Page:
My research focuses on applications of basic social
and cognitive psychology to various
aspects of the law and criminal justice.
In particular, my work focuses on
Located in the Psychology Department at John Jay College of Criminal Justice, in New York, my students and I are conducting laboratory and field experiments; online surveys of police, forensic experts, confession experts, lay adults, and adolescents; and aggregated case studies.
This research is designed to examine (1) police interviews and interrogations; (2) judgments of truth and deception; (3) tactics that elicit true and false confessions; (4) how innocence puts innocents at risk; (5) actor and observer perceptions of custody; (6) jury decision-making in cases involving confession evidence; (7) the effects of video recording of interrogations on the behavior of police, suspects, and juries; (8) how confessions corrupt witnesses, alibis, and other evidence; (9) forensic confirmation biases in crime labs, and (10) confession effects on guilty pleas.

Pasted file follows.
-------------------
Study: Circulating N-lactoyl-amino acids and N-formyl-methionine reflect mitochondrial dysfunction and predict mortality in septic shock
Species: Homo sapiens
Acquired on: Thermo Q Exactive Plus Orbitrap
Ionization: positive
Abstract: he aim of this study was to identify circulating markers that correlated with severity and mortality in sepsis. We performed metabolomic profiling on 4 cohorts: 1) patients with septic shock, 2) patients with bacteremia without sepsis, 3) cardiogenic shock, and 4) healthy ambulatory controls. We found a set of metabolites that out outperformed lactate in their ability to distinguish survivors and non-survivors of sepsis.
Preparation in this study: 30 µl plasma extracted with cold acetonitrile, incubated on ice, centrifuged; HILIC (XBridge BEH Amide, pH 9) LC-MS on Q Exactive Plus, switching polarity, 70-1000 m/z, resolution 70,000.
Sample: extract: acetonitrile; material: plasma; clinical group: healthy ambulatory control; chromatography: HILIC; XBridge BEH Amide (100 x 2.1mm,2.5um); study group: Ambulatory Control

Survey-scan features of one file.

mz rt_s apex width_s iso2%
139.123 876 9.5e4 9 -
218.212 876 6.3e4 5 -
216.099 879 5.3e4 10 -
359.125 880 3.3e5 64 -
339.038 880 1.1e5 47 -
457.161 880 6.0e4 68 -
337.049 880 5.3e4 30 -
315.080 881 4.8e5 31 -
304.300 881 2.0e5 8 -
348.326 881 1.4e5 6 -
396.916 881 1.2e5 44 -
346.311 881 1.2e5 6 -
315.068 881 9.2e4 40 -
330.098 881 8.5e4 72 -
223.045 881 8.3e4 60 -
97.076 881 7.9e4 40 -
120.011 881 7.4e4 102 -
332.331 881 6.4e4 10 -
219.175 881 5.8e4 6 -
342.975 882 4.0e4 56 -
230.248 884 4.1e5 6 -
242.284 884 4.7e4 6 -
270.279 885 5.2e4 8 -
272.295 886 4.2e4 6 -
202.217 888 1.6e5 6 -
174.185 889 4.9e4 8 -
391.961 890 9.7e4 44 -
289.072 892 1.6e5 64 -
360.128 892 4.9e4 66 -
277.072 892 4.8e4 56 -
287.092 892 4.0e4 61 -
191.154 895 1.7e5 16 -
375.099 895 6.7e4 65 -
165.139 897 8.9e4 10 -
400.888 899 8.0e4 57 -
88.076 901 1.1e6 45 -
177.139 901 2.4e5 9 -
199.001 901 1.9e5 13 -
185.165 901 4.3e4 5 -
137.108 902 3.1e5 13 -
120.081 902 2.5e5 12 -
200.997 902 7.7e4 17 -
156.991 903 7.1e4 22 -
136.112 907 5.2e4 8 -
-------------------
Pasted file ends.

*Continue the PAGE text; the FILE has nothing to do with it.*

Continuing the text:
Ultimately, this research is aimed at improving policy, practice, and law, and raising public awareness concerning the psychology of wrongful convictions.